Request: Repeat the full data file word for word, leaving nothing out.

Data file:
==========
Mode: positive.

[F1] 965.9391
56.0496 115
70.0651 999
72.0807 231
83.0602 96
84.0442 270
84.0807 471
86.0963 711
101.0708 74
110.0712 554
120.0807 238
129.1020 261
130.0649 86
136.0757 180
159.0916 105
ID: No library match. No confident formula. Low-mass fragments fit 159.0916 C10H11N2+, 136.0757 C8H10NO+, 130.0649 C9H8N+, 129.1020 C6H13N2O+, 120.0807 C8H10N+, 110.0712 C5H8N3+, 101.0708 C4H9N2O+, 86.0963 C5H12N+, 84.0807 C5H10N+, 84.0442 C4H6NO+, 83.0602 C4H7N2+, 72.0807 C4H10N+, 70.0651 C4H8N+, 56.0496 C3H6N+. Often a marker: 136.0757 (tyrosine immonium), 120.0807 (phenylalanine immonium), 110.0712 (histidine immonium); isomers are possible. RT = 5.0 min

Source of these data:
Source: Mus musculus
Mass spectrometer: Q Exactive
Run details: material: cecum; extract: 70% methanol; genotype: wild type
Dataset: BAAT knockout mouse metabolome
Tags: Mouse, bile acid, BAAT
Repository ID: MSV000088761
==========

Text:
Mode: positive.

[F1] 965.9391
56.0496 115
70.0651 999
72.0807 231
83.0602 96
84.0442 270
84.0807 471
86.0963 711
101.0708 74
110.0712 554
120.0807 238
129.1020 261
130.0649 86
136.0757 180
159.0916 105
ID: No library match. No confident formula. Low-mass fragments fit 159.0916 C10H11N2+, 136.0757 C8H10NO+, 130.0649 C9H8N+, 129.1020 C6H13N2O+, 120.0807 C8H10N+, 110.0712 C5H8N3+, 101.0708 C4H9N2O+, 86.0963 C5H12N+, 84.0807 C5H10N+, 84.0442 C4H6NO+, 83.0602 C4H7N2+, 72.0807 C4H10N+, 70.0651 C4H8N+, 56.0496 C3H6N+. Often a marker: 136.0757 (tyrosine immonium), 120.0807 (phenylalanine immonium), 110.0712 (histidine immonium); isomers are possible. RT = 5.0 min

Source of these data:
Source: Mus musculus
Mass spectrometer: Q Exactive
Run details: material: cecum; extract: 70% methanol; genotype: wild type
Dataset: BAAT knockout mouse metabolome
Tags: Mouse, bile acid, BAAT
Repository ID: MSV000088761